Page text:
Letters: Labour must nail ‘unpatriotic’ myth

The party needs a considered debate about how to demonstrate its commitment to the national interest
A Labour supporter and her daughter at an election rally in May 2017.
A Labour supporter and her daughter at an election rally in May 2017. Photograph: Ian Forsyth/Getty Images
A Labour supporter and her daughter at an election rally in May 2017. Photograph: Ian Forsyth/Getty Images
Sun 14 Feb 2021 01.00 EST

Thank goodness for Sunder Katwala bringing some sanity to coverage of the issue of patriotism and the Labour party (“The problem is not the flag but the left’s needless anxiety over patriotism”, Comment). As the news stacks up daily of British businesses having to deal with the damage caused by the Brexit trade agreement, the binary myth that wishing to remain in the EU was somehow “unpatriotic” needs to be comprehensively nailed.

If Labour is being perceived as anti-British for having resisted Brexit, it now needs a considered debate about what the national interest is and how it seeks to demonstrate its commitment to that. Kneejerk responses to the leaked findings of a focus group will not achieve this, but Katwala’s thoughtful analysis may help to advance the discussion.
Anna Moszynska
Pyrton, Watlington

Andrew Rawnsley states quite rightly that Keir Starmer should use May’s elections to show progress beyond the polling (“Keir Starmer must use May election battles to prove Labour’s progress”, Comment).

Where I feel Rawnsley is wrong is when he says Labour will be hoping that door-knocking and leafleting will be permitted because they have many more activists to put on the streets than the Tories.

Over the last few months, the Labour party has suspended constituency and branch chairs and secretaries and lots of its most active campaigners on the most spurious grounds. It’s the unpaid activists who tend to do the vast majority of campaigning and they’re the ones whose experience and knowledge is so key to winning local elections. This divisive behaviour has also led to tens of thousands of members leaving the party.
Matthew Bradshaw
Shipley, West Yorkshire

Don’t cut payout – double it

Toby Helm is right to point out the huge pressures on the poorest in our society (“Benefit claimants face mounting debt burden”, News). But an economist in the article refers to the emergency £20 a week added to universal credit and due to end in March as a “vital uplift”, as if it were an extra that the chancellor benignly supplies. It isn’t. The income of families in the bottom decile has fallen by about £1,800 a year since the Conservative government imposed a benefit freeze in 2016. The additional £20 a week is partial compensation for cuts visited most harshly on the poorest. The least we can do in the March budget is to double it.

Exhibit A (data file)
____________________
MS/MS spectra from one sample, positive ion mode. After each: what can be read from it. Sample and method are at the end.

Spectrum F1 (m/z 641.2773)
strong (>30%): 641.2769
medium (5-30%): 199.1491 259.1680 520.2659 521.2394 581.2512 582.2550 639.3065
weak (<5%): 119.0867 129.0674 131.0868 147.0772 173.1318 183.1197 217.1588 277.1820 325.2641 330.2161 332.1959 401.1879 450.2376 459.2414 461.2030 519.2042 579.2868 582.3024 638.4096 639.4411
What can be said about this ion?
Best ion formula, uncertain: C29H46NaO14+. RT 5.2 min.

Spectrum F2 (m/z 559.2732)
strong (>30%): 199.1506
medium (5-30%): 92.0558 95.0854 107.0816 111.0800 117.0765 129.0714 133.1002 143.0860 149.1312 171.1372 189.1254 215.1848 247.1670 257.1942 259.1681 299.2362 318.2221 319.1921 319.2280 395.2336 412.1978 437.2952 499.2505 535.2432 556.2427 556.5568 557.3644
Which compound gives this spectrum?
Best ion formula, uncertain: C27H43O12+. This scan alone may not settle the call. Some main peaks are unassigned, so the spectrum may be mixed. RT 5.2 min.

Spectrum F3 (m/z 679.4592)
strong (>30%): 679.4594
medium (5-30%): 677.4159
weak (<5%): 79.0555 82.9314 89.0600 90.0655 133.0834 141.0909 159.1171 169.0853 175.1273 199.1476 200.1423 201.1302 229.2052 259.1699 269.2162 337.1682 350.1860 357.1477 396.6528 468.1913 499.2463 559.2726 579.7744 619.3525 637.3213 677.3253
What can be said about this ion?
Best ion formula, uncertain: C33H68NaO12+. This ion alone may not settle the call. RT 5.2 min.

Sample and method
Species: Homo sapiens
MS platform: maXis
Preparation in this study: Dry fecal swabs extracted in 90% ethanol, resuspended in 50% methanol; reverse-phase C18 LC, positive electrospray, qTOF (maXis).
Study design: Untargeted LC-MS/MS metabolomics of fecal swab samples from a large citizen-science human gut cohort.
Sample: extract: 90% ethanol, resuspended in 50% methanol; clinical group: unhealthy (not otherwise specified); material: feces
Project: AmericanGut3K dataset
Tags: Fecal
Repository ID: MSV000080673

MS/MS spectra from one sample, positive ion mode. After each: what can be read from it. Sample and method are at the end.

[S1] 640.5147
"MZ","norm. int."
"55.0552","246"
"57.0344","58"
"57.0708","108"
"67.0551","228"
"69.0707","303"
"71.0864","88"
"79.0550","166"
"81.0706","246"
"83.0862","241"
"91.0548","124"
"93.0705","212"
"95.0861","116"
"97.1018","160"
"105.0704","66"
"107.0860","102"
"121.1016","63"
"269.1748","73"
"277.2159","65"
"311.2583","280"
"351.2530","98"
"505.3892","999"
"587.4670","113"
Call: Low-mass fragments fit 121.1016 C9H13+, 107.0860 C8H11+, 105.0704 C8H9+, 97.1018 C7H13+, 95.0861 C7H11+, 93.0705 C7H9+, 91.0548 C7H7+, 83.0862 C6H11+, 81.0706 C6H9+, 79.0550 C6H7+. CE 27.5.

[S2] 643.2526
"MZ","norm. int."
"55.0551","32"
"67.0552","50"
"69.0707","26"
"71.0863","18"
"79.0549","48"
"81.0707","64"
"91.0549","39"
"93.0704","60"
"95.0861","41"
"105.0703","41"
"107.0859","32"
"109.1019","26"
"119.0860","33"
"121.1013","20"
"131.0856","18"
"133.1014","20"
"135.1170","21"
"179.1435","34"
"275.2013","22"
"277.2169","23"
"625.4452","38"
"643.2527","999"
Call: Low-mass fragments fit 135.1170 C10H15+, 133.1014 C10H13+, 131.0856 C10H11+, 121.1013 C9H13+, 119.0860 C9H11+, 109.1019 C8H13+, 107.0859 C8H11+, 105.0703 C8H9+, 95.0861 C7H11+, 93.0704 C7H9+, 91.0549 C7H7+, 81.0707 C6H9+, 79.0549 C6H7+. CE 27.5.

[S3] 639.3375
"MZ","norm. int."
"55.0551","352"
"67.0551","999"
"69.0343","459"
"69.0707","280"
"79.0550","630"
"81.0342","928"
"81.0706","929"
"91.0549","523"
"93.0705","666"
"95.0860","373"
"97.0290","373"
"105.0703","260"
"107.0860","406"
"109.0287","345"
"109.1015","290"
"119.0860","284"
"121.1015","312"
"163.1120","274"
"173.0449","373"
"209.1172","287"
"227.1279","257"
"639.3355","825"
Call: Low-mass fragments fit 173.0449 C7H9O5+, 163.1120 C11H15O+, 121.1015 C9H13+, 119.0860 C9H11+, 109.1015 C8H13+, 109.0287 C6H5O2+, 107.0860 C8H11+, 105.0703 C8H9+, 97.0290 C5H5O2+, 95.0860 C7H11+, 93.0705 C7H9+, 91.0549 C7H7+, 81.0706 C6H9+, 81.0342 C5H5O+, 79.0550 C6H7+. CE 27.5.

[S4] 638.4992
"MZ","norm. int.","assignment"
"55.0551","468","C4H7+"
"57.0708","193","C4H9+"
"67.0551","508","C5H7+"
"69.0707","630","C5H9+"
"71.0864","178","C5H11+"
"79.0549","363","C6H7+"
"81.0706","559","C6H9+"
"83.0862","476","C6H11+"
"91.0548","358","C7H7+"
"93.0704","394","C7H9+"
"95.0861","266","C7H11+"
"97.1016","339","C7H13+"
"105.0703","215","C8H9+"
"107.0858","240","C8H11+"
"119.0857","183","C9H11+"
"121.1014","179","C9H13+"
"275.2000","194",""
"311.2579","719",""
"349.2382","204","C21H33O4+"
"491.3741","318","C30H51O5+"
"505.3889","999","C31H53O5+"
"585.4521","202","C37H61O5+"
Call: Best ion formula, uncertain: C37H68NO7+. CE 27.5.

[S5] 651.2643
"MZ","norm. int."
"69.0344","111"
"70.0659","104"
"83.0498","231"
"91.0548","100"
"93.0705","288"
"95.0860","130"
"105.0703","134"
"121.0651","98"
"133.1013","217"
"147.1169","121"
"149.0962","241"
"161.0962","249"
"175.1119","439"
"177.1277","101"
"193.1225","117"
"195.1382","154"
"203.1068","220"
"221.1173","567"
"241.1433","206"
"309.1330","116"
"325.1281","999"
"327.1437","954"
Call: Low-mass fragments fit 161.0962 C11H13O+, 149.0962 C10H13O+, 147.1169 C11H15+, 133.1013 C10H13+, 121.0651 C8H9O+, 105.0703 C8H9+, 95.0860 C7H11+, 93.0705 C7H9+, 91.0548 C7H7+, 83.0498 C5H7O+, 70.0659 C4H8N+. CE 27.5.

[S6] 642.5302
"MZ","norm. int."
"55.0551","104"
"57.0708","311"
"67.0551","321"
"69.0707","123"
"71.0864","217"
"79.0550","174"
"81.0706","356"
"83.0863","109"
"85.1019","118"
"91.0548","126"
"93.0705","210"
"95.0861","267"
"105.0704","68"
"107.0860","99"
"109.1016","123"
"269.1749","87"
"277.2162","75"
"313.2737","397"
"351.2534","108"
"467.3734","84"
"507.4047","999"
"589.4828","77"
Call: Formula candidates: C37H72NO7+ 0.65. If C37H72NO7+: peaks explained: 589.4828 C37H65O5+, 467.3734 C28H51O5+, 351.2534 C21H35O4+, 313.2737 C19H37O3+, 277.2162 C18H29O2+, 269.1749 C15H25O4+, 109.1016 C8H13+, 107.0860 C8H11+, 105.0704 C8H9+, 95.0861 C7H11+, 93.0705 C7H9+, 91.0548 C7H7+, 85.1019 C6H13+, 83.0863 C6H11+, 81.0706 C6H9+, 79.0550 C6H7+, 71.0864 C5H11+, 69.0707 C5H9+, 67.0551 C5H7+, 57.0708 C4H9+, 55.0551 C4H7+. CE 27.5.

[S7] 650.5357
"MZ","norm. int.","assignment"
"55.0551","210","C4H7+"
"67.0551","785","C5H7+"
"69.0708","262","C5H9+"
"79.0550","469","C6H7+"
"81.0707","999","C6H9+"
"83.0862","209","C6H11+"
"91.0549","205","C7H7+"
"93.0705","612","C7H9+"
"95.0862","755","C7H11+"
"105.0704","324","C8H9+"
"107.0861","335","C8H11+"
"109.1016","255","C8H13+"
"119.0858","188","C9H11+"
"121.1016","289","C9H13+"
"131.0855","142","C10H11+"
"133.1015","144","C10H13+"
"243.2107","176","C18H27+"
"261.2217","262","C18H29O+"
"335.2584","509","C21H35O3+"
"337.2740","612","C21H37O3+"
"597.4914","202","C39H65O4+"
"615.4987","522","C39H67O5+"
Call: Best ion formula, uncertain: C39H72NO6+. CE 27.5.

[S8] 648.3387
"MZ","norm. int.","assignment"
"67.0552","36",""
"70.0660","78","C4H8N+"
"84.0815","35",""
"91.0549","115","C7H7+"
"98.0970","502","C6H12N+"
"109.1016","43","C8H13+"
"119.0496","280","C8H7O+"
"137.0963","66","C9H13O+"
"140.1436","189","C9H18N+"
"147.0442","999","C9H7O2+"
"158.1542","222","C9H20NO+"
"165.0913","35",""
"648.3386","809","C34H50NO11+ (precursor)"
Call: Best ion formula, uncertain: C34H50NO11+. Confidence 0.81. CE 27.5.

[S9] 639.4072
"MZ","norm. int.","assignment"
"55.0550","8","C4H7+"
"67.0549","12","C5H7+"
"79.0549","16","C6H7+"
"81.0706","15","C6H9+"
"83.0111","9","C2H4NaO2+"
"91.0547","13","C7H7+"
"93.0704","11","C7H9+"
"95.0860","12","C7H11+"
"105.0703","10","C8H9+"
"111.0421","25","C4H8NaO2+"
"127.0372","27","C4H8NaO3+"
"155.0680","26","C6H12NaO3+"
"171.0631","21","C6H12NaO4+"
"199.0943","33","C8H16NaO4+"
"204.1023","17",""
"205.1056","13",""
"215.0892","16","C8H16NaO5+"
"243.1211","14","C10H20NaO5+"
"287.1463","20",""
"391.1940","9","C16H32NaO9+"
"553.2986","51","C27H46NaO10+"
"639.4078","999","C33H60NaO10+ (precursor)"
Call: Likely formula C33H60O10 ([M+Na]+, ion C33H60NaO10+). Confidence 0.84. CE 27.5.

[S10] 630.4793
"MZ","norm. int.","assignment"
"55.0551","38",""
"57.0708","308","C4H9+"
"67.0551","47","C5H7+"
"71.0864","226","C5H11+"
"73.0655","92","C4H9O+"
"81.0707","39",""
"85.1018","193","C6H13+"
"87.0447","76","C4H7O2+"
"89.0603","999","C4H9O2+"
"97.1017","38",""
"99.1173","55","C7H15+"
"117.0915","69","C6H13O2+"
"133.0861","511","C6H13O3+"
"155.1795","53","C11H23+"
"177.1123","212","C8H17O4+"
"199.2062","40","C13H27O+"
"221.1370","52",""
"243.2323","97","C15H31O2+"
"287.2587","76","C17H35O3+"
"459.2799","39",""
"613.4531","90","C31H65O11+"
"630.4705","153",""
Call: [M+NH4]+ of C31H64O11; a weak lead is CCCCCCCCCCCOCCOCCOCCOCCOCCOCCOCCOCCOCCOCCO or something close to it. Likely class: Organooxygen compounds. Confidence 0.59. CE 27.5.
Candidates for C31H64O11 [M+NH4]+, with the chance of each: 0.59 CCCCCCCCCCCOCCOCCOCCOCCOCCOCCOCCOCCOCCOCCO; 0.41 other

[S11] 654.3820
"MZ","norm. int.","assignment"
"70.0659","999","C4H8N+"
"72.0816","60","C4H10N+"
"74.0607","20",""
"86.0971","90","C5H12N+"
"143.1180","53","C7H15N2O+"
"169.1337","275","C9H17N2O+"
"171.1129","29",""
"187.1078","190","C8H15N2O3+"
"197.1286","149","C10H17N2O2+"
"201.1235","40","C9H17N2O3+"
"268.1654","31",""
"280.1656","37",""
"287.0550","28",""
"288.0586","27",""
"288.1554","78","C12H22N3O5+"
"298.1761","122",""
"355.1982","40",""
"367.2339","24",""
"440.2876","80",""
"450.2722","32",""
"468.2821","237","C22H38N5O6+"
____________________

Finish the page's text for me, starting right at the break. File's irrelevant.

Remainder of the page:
Peter Taylor-Gooby

Those in glass houses…

Simon Tisdall (“The world’s bad guys are winning. Is anyone going to stand up to them?” Foreign affairs commentary) writes as though the moral high horse the west likes to sit on has not been ridden over piles of corpses, many of them – like the 40,000 victims of US sanctions in Venezuela or the 233,000 killed in Yemen by Saudi forces with US and UK backing – recent.
Paul Atkin
London NW9

Accentuate the positive

Thank you, Anna Tims, for your positive column highlighting readers’ experience of companies giving excellent customer service (“After lockdown, these are the firms we’ll remember”, Cash). In these dark Covid days it is always a breath of fresh air to hear good news. A while back, Anna’s name elicited a positive response from a company I was having problems with. So keep up the good work!
Jude McGowan
London W7

Pipe down, men

As Gaby Hinsliff points out, the domination of men in mixed discussions has been well established by research for decades (“Don’t mess with Jackie Weaver, boys. She’s got a mute button and knows how to use it”, Comment). As feminists have observed, the amount of talking women do is often judged as too much whenever it exceeds silence. I used to keep a rough tally of who did the speaking in classes I taught at university and it always astonished me that even in a course on gender in education there was no occasion when the men did not take up a disproportionate amount of speaking time.
Dr Lorna Chessum

Parcel force? Not after Brexit

Your Focus article shows the widespread and devastating effects of Brexit on UK business (“Border chaos!”). Another unexpected casualty might be something closer to home, namely those with families abroad: a parcel sent on 30 December to Sweden has resulted in import taxes having to be paid before the parcel can be delivered, so a “saw this and thought of you” moment has taken nearly seven weeks to arrive and an unintended cost to the recipient. Present-giving will never be quite the same again.
Julia Meakin
Dunmow, Essex

Kick the Amazon habit

The excellent Barbara Ellen is quite right – we, collectively, definitely do need to talk about Jeff (Bezos) (“Spare a thought for Amazon’s staff, not Bezos and his millions”, Comment). She writes: “Most of us use Amazon, so it would be hypocritical to fully slam the Bezos business model.” In light of the many justifiable complaints against the man and his empire, surely it would be more hypocritical to continue to use Amazon. I stopped 16 years ago and my life is no poorer for it. Other retailers are available. Please don’t let Bezos and his ilk off the hook any longer.
Alan Seeley
Hilton, Cambridgeshire

Scotland worth a wager

Eddie Jones shouldn’t lose any sleep over Scotland beating England at Twickenham for the first time in 38 years (“‘I accept responsibility for Scotland defeat,’ says Eddie Jones”, Sport). Scotland won the first match between the two countries in 1871, the centenary match in 1971 and the 150th anniversary match on Saturday. At that rate, Scotland are a good bet to beat England again at Twickenham in 50 years’ time.
Mike Pender